The InSideOut Initiative launches in Tennessee in partnership with Tennessee Titans, NFL Foundation, Tennessee Secondary School Athletic Association (TSSAA), Tennessee Organization of School Superintendents (TOSS), Tennessee Interscholastic Athletic Administrators Association (TIAAA), Tennessee School Board Association (TSBA), and Tennessee Athletic Coaches Association (TACA).
The InSideOut Initiative—a nonprofit aimed at transforming the “win-at-all-costs” sports culture in communities across the country—will launch soon in Tennessee.
Sports engage more individuals, families, and communities in a shared experience than any other cultural activity, organization or religion. Three out of four American families with school-aged children will have at least one child play an organized sport— approximately 45 million children.
However, youth sports has evolved into a $15 billion industry that promotes early specialization, private one-on-one coaching, multi-team layered participation and a significant financial and emotional investment by parents. Less than 3% of high school athletes will go on to play college athletics and only a fraction of those—less than 1%—will ever play professionally. If the value of youth sports comes solely from winning, then millions of kids lose out on the potential for a life-changing human growth experience.
“For sports to provide students with human growth opportunities and moral development, we must move beyond defining success by the scoreboard and create space in the culture for a higher purpose,” said InSideOut Initiative co-founder and executive director, Jody Redman. “The InSideOut Initiative provides a blueprint for systemic change—and guides communities into reframing the purpose of sports, and building a system that focuses on the development of the educational, social and emotional well-being of each student-athlete.”
Powered by the NFL Foundation and piloted in Colorado and Texas in 2015, the InSideOut Initiative catalyzes partnerships with educational leaders, state athletic associations and local NFL teams to address the brokenness of the sports culture and engages stakeholders in strategic conversations to re-define the role of interscholastic sports in the lives of students and communities. The program has spread to NFL markets in California, Indiana and Ohio.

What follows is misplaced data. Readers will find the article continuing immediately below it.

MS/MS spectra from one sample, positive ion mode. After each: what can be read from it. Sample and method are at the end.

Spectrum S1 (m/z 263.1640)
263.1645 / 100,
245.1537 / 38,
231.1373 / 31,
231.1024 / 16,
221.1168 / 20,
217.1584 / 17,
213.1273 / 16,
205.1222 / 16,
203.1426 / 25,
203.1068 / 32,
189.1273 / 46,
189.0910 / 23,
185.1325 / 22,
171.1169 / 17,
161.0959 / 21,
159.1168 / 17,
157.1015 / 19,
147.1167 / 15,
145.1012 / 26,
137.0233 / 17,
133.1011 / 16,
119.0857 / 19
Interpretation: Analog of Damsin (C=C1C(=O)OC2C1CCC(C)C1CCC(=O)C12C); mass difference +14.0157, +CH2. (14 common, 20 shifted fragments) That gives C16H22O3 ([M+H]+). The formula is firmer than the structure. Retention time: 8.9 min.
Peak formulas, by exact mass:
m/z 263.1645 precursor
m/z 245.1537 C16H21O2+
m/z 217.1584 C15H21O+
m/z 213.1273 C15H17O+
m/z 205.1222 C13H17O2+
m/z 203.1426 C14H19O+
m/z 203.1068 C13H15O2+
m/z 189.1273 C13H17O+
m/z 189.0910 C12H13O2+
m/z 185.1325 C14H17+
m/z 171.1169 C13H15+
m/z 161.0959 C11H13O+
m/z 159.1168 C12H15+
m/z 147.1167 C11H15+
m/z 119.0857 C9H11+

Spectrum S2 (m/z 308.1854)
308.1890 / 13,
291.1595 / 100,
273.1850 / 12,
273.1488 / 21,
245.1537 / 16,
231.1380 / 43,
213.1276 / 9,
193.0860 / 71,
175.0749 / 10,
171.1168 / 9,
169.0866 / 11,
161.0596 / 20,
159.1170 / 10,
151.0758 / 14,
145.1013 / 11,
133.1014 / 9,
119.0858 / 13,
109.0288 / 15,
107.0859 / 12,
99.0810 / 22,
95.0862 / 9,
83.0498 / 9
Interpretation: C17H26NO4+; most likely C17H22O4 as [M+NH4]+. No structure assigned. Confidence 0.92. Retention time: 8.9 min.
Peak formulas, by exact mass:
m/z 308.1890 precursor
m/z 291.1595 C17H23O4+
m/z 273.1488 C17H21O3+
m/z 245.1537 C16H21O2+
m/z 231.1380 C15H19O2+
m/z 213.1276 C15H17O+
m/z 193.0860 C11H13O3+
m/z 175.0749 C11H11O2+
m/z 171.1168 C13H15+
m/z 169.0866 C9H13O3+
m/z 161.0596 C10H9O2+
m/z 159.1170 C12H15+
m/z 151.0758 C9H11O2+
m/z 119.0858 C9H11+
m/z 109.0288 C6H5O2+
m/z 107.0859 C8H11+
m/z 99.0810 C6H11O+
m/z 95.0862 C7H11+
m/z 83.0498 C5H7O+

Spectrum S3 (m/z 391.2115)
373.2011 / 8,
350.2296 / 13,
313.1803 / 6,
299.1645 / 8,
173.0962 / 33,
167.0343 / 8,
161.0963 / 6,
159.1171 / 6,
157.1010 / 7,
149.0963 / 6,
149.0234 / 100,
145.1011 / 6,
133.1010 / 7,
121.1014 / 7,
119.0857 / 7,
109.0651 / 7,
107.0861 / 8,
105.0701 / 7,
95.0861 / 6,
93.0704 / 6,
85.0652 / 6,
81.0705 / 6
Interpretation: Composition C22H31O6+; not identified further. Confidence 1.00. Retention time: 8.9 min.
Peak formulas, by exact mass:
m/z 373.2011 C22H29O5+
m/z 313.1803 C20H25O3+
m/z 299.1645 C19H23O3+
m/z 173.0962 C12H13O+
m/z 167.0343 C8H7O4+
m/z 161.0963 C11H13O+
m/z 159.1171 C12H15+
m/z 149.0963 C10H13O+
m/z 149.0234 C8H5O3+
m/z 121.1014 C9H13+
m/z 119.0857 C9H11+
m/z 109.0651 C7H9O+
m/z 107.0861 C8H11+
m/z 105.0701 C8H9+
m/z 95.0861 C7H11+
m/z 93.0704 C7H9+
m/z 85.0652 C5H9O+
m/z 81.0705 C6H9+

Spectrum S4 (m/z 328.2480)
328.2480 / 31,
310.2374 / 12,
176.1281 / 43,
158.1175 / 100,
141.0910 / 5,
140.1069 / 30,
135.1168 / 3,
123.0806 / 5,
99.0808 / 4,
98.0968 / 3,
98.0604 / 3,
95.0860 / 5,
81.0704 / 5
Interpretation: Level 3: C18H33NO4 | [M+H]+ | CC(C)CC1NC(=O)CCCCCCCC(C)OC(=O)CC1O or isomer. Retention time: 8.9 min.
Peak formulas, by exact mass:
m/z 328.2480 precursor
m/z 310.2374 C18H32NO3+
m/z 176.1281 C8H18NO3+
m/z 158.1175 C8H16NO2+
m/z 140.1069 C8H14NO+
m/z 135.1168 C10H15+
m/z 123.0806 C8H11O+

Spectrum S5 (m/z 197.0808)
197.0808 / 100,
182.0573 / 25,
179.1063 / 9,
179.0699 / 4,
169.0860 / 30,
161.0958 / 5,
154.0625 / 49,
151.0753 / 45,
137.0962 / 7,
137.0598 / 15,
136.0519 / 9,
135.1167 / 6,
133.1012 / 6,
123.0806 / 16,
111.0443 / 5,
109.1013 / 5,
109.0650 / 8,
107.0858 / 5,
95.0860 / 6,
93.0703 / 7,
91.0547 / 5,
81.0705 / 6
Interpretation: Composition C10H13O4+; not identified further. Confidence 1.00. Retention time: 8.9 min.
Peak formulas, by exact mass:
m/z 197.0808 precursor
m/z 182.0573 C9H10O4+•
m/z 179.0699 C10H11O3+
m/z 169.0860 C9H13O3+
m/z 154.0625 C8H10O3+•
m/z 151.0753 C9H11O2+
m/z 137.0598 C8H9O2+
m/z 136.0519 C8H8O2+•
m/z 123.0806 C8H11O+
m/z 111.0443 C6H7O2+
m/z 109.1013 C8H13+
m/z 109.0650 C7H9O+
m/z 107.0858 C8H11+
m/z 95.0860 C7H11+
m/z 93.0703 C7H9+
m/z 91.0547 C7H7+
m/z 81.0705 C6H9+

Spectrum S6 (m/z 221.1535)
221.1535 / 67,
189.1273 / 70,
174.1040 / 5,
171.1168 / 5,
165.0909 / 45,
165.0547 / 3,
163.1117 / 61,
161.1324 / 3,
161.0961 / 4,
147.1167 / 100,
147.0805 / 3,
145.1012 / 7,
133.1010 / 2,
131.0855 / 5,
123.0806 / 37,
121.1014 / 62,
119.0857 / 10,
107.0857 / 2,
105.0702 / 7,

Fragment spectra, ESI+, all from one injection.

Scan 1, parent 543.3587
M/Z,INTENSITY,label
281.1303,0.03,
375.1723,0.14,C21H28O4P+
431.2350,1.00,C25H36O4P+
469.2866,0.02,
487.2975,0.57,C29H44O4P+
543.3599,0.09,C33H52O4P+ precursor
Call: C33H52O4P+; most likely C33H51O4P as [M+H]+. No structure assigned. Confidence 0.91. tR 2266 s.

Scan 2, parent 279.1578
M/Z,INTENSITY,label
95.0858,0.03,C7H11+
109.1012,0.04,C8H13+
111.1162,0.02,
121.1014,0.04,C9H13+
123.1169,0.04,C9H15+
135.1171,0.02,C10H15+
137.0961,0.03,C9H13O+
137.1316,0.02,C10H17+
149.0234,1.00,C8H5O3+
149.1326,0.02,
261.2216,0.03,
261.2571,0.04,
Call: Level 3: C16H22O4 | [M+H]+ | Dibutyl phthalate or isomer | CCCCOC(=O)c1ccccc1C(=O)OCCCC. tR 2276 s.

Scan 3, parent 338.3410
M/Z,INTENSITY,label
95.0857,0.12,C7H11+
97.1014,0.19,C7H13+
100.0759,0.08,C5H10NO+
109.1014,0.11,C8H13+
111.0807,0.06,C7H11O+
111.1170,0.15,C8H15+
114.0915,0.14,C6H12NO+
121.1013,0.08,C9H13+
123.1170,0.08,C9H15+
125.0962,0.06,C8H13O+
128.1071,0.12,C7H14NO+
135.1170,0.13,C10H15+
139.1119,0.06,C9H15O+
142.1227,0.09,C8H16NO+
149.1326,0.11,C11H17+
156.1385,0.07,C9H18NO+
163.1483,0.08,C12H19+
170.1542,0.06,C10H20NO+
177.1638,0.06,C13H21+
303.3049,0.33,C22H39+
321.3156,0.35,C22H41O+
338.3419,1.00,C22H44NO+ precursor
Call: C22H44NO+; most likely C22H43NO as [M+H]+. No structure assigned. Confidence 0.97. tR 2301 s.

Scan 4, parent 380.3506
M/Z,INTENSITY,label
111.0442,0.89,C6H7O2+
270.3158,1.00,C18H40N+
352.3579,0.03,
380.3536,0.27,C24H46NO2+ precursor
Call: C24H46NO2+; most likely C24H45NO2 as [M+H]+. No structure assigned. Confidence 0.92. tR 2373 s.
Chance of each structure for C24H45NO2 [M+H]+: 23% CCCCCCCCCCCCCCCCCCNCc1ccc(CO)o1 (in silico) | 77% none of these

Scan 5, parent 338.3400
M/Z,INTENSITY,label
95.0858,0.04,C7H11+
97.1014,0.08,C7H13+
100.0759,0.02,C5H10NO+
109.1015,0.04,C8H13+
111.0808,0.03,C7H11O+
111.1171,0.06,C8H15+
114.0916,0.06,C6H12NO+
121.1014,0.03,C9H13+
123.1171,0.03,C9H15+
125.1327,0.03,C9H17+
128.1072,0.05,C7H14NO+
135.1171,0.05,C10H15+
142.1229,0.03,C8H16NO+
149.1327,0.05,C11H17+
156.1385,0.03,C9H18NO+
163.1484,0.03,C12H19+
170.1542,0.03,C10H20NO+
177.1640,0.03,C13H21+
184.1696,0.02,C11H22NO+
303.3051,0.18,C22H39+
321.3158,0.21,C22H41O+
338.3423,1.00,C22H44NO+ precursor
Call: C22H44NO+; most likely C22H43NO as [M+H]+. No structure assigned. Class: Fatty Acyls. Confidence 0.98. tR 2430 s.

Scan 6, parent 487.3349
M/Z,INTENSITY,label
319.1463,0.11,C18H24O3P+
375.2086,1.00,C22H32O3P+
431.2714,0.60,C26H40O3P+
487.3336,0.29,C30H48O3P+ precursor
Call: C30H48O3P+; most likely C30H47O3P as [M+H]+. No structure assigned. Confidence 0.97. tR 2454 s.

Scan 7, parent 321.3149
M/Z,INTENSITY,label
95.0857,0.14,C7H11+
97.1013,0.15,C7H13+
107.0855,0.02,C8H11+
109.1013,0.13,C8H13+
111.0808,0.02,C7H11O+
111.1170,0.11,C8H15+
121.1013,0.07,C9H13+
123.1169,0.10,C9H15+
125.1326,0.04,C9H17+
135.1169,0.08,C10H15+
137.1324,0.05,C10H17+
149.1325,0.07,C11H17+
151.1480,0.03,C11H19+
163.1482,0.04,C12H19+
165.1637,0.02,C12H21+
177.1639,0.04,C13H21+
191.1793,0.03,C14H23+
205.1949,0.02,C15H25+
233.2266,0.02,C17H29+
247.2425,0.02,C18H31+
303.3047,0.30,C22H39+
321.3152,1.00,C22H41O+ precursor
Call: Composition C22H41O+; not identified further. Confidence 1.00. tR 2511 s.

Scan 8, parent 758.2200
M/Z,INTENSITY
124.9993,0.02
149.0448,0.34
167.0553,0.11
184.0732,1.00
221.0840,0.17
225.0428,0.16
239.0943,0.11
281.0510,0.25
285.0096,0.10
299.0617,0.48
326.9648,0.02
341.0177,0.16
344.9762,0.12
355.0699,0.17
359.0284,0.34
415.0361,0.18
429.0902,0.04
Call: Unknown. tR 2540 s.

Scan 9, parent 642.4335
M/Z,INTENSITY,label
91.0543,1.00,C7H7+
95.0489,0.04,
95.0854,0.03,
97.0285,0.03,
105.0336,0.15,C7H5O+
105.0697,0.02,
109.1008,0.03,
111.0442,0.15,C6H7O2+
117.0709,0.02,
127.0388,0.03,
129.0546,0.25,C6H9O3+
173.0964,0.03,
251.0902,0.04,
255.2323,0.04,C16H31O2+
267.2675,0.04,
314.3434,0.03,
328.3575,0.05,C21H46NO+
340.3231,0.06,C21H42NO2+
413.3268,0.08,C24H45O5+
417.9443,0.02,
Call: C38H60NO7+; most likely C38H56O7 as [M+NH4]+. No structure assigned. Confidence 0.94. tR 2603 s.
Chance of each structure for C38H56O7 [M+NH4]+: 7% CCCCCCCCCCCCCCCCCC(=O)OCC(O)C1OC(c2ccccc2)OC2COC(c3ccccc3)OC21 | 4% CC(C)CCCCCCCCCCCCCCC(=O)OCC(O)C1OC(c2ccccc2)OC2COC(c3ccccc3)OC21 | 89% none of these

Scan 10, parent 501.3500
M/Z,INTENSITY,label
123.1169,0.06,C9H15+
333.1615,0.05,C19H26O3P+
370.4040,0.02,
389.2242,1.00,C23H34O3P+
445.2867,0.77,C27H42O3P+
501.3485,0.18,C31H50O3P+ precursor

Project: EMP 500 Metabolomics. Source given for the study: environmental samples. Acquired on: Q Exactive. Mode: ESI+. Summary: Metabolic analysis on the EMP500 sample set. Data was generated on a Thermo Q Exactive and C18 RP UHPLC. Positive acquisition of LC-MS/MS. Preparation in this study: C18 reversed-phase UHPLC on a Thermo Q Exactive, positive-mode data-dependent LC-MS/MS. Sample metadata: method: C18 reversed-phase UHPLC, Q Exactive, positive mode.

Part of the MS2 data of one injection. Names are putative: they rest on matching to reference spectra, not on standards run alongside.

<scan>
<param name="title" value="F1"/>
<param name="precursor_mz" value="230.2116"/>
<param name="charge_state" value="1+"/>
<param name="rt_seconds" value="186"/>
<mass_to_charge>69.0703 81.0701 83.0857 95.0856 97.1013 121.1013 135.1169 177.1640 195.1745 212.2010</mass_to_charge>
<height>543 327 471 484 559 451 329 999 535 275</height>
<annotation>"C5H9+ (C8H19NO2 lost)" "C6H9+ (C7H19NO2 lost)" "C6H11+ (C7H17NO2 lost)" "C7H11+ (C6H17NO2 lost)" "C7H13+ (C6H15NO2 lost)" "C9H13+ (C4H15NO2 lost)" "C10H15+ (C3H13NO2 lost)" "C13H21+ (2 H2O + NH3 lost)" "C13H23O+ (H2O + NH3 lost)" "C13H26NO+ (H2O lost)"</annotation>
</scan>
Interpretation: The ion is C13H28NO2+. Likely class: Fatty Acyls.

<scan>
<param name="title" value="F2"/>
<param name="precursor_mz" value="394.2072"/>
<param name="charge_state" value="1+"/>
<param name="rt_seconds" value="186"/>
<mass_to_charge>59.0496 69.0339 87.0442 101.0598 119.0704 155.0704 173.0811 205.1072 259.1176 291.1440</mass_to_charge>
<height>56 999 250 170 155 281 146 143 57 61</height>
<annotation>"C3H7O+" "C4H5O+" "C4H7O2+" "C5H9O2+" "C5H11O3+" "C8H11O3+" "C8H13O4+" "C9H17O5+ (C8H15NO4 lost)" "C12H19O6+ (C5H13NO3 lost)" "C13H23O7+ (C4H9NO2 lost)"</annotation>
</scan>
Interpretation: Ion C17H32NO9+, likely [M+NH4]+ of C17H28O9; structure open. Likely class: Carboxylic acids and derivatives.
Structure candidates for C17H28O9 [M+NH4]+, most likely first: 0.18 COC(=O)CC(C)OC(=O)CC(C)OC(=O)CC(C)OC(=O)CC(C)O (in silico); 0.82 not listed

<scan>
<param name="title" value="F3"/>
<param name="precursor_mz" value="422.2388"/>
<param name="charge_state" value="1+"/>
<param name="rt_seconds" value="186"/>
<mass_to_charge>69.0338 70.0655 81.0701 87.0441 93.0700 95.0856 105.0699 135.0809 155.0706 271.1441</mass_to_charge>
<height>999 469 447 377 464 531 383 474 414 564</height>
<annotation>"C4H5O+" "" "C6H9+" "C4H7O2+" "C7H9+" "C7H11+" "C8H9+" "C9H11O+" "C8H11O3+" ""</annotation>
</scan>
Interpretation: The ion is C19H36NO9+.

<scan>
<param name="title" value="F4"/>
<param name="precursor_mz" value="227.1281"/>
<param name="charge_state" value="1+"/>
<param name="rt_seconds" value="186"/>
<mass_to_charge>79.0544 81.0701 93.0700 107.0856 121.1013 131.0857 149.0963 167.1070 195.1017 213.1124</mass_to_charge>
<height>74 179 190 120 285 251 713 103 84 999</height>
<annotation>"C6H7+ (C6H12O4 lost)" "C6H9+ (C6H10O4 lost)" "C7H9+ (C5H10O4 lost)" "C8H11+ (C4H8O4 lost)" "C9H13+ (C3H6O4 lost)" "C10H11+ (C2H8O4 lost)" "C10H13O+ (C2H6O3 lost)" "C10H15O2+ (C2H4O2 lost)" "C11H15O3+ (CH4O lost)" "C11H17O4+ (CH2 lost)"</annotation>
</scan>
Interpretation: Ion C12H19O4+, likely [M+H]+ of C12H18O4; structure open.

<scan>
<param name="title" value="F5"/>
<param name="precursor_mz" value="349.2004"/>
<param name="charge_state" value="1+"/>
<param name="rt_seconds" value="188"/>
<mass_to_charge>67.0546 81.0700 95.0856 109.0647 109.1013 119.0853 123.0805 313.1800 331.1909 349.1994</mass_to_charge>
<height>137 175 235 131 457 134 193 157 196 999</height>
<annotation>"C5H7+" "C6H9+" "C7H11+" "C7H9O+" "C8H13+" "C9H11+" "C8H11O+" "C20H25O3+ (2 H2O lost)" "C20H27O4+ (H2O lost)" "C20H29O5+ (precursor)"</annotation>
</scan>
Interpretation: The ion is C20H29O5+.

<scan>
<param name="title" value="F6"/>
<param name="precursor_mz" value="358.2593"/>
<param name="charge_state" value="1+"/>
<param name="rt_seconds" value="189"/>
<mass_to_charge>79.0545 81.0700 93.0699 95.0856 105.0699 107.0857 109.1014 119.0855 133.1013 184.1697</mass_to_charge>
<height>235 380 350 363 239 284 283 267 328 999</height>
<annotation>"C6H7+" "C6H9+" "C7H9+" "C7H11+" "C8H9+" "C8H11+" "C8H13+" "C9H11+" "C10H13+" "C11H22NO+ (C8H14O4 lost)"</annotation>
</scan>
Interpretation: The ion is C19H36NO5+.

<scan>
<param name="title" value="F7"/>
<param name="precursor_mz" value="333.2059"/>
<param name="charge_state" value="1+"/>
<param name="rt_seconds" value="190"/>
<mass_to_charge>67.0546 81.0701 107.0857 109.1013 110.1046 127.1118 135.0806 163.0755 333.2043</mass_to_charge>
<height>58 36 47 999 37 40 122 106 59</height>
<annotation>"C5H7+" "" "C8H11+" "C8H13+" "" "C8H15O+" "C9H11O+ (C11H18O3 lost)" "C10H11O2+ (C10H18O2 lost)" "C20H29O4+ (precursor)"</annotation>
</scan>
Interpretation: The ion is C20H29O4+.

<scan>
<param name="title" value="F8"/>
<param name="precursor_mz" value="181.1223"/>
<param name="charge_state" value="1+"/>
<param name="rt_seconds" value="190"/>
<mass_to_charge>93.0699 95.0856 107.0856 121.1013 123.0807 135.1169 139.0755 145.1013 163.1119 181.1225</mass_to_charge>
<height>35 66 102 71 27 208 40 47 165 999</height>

“As a professional sports franchise, we find it our responsibility to proactively safeguard the integrity and values which makes sport a fundamental part of our culture. For this reason we are proud to be involved in the launch of the InSideOut Initiative in Tennessee,” said Steve Underwood, President, Tennessee Titans and Nissan Stadium. “We know that sports at the grassroots level shape the future of an athlete, and we are committed to building a foundation of fairness, respect and dignity for every student-athlete in our state.”
Tennessee will be the next state to launch this Initiative, thanks to comprehensive funding from the National Football League Foundation. The TSSAA has helped develop a steering committee comprised of representatives from educational and athletic organizations to discuss the initiative and plan for its implementation.
“The TSSAA is very excited and grateful to be involved with the InSideOut Initiative,” stated Bernard Childress, Executive Director of TSSAA. “Education-based athletics is vitally important to the students and schools across Tennessee. This initiative will help to maintain athletics in its proper perspective by creating a culture that moves beyond defining success by the scoreboard and creates space for a higher purpose.”
“The fact that there are so many people involved, from Superintendents, school administrators, and school board members, shows how educators across the state value the goals and mission of the InSideOut Initiative,” added Childress. “This would not be possible without the support for this program from the NFL Foundation and the Tennessee Titans, and for that we are very appreciative.”
For sports to provide students with the human growth and moral development opportunities they deserve, we must move beyond defining success by the scoreboard and create space in the culture for a higher purpose. Tennessee is committed to creating that space, starting now.